When the looping state is entered a position slider is displayed on the bottom center of the monitors. The stored frames are displayed in sequence (at the configured playback rate). The slider position indicates the time line of the stored frames. The oldest frame is displayed first, with the slider is positioned at the extreme left. When the alarm frame is displayed, a red "ALARM FRAME" label is displayed above the slider. When the newest frame is displayed, the slider is at the extreme right.
Digital inputs continue to be checked.
If either of the shunt/silence buttons are detected closed, the system state changes to acknowledged.
If the pause/loop button is detected closed while the video frames are being displayed in a continuous loop, the looping restarts.
If the forward button is detected closed while the stored frames are not being displayed in a continuous loop, then the next frame in the sequence is displayed and the slider advances accordingly.
If the reverse button is detected closed while the stored frames are not being displayed in a continuous loop, then the prior frame in the sequence is displayed and the slider reverses accordingly.
If the watch button is detected closed, the program enters the watching state.
When the acknowledged state is entered by closing either of the shunt/silence buttons, the horns AV1 and AV2 are de-energized, but the strobes continue. If the acknowledged state is entered directly from the alarm state (before the looping state) video frames from camera CAM2 continue to be acquired, stored and displayed.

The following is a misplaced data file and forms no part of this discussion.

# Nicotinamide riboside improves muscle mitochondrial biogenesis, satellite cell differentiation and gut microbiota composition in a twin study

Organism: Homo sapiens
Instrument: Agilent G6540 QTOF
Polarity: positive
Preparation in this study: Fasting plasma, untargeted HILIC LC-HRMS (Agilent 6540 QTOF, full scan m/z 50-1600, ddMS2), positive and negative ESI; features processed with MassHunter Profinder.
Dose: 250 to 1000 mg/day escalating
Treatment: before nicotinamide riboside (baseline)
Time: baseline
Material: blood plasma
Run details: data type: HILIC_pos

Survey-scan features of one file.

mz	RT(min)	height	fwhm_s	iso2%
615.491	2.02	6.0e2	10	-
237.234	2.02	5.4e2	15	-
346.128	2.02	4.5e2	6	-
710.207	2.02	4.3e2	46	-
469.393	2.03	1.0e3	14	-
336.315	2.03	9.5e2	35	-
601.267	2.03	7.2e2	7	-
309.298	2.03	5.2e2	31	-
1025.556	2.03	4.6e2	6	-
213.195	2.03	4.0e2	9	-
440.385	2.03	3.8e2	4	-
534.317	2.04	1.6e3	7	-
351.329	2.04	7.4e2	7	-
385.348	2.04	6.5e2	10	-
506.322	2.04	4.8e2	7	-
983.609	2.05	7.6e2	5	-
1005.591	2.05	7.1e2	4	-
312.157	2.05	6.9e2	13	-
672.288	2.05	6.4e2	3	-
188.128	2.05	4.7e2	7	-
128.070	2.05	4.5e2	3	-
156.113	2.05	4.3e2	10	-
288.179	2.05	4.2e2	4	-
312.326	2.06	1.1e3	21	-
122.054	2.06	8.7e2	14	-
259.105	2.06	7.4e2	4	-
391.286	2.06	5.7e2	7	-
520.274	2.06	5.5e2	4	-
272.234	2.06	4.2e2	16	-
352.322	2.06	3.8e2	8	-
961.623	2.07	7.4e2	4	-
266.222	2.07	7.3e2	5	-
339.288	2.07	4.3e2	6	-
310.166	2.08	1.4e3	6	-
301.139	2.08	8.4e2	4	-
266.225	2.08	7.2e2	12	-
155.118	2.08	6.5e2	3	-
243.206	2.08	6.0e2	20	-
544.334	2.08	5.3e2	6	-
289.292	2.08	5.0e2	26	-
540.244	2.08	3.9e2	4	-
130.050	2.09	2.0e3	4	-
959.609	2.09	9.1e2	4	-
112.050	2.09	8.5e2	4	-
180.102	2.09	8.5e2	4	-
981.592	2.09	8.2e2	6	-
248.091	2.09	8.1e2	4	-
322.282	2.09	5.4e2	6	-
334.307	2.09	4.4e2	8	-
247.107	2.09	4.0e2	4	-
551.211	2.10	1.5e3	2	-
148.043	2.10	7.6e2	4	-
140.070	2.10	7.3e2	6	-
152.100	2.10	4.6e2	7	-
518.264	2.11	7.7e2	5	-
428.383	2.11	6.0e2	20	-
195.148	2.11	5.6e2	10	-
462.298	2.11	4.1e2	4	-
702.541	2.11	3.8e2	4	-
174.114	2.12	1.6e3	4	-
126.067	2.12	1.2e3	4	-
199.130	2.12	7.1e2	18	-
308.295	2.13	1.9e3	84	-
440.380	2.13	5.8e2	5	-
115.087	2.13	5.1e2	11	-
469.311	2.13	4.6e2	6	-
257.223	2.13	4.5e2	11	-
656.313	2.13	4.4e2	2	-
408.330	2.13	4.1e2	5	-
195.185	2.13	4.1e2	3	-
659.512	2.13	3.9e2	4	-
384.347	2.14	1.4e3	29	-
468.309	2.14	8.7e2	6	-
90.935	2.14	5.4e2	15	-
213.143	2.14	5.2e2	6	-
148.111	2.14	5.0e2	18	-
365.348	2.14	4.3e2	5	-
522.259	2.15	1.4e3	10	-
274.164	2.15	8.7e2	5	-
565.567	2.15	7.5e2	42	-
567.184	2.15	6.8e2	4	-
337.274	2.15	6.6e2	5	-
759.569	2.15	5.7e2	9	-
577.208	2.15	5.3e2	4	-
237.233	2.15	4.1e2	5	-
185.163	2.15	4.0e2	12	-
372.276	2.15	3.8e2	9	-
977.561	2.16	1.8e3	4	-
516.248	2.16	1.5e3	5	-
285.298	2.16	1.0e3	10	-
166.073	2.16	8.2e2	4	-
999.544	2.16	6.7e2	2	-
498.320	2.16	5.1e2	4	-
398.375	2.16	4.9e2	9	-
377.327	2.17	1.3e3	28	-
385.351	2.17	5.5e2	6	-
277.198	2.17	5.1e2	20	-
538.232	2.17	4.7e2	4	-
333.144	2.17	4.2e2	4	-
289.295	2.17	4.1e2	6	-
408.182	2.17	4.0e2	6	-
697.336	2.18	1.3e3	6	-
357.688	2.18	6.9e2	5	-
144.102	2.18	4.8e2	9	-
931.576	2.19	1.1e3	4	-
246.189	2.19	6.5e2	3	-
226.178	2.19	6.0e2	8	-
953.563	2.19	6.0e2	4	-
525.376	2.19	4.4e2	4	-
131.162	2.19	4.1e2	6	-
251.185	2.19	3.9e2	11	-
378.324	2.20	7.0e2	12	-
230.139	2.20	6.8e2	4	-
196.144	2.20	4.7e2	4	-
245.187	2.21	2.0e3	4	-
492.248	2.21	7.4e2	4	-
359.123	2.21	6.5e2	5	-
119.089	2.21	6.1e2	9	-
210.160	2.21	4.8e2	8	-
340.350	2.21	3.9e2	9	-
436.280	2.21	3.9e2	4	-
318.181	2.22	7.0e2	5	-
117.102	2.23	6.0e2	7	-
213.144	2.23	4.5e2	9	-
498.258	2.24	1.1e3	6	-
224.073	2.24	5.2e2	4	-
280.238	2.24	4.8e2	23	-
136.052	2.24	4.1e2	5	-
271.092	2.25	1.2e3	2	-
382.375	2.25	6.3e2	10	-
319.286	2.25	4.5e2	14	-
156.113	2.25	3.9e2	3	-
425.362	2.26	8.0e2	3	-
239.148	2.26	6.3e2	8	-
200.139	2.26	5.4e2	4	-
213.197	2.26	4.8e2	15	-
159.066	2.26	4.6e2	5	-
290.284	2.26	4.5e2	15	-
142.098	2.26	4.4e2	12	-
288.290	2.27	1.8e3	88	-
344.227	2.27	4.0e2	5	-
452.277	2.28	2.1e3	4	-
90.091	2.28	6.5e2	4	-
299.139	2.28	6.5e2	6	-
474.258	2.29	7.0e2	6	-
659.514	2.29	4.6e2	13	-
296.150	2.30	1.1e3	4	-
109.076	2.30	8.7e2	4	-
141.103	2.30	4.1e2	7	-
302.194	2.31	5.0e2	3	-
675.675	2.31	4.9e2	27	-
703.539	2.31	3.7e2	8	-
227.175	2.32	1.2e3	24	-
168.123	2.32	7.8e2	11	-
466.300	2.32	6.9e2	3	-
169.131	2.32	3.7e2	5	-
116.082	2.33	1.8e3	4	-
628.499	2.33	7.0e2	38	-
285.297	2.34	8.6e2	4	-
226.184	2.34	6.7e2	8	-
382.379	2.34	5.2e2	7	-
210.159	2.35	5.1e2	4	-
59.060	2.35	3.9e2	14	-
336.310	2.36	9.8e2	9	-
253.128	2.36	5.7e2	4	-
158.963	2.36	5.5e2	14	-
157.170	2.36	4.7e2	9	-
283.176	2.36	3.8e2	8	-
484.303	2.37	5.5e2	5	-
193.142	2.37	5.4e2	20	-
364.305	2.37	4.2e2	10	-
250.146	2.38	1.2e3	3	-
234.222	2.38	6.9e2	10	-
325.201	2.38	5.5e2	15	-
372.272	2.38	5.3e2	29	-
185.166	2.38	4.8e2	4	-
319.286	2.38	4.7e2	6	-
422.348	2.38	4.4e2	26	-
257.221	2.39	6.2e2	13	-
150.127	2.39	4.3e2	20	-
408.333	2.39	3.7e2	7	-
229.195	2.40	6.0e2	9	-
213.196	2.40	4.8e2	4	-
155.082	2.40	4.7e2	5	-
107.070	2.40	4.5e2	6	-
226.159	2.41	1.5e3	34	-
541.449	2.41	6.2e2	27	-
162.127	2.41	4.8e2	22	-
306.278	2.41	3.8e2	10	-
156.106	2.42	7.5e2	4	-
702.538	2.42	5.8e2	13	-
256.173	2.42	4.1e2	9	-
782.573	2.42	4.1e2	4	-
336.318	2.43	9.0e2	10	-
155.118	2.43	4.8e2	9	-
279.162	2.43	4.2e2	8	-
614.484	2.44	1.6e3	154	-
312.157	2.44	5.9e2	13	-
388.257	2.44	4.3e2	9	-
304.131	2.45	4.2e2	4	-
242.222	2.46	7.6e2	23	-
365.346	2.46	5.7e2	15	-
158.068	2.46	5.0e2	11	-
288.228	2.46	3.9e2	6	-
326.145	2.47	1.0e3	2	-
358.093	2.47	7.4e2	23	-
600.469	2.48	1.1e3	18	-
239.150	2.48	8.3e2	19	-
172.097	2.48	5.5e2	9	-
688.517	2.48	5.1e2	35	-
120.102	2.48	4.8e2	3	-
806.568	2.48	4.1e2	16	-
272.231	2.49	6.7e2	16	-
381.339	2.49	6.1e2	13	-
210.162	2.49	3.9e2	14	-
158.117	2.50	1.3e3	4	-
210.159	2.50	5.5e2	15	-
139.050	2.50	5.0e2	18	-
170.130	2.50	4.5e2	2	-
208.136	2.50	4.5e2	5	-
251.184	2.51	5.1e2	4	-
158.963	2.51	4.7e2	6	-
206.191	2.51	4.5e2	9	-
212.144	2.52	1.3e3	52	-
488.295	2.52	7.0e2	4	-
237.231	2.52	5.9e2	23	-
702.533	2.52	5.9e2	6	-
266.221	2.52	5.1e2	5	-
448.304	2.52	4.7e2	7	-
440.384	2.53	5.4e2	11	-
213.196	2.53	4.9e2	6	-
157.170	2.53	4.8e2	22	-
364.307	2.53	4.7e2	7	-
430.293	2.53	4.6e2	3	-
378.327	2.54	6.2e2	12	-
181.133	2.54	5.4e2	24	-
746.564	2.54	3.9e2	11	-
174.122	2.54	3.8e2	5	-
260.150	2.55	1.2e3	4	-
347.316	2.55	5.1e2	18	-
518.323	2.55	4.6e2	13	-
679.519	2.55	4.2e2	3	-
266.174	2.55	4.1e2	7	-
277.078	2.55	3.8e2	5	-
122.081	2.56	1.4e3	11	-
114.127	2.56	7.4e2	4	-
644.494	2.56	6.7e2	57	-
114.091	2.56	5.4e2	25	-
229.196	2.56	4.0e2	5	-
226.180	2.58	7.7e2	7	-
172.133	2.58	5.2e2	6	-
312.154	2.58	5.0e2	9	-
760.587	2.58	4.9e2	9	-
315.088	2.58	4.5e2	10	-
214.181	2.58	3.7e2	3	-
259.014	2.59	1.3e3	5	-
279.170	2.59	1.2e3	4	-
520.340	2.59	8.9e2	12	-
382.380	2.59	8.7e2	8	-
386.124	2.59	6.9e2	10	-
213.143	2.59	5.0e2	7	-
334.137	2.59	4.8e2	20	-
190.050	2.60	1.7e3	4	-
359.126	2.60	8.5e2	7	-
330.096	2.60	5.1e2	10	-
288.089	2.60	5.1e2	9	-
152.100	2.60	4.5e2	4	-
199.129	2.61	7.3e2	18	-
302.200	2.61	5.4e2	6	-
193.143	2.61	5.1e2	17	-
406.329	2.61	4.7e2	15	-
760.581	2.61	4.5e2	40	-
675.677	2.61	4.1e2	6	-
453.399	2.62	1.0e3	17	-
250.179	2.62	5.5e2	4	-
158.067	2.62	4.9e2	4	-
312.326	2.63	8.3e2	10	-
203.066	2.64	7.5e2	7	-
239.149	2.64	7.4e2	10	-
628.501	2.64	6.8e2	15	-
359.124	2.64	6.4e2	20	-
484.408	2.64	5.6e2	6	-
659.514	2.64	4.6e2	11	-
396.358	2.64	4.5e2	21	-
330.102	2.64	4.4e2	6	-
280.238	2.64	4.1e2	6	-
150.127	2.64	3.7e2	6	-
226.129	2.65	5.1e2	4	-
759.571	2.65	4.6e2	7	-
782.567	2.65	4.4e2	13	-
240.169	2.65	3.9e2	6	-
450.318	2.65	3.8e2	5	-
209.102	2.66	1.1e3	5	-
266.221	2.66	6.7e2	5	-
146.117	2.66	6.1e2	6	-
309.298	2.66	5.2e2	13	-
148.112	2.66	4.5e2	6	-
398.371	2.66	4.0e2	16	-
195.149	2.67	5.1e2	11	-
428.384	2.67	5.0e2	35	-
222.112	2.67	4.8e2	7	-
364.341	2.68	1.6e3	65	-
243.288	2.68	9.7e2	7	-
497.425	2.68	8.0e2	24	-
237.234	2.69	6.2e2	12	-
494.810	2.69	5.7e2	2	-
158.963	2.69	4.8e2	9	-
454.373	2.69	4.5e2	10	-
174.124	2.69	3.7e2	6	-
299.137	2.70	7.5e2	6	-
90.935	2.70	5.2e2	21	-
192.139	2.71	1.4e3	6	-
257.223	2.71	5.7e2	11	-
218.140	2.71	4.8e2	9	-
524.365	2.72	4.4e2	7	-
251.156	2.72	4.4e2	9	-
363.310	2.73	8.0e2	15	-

After a number of frames (as configured for Frames To Follow Alarm) have been acquired, the state changes to looping.
Digital inputs continue to be checked.
If the pause/loop button is detected closed while the video frames are being displayed in a continuous loop the looping stops, and the last frame displayed stays on the monitors.
If the pause/loop button is detected closed while the video frames are not being displayed in a continuous loop, the looping restarts.
If the Forward button is detected closed while the stored frames are not being displayed in a continuous loop, then the next frame in the sequence is displayed and the slider advances accordingly.
If the Reverse button is detected closed while the stored frames are not being displayed in a continuous loop, then the prior frame in the sequence is displayed and the slider reverses accordingly.
If the watch button is detected closed, the program enters the watching state.
When the shunted state is entered:
The strobes AV1 and AV2 are energized.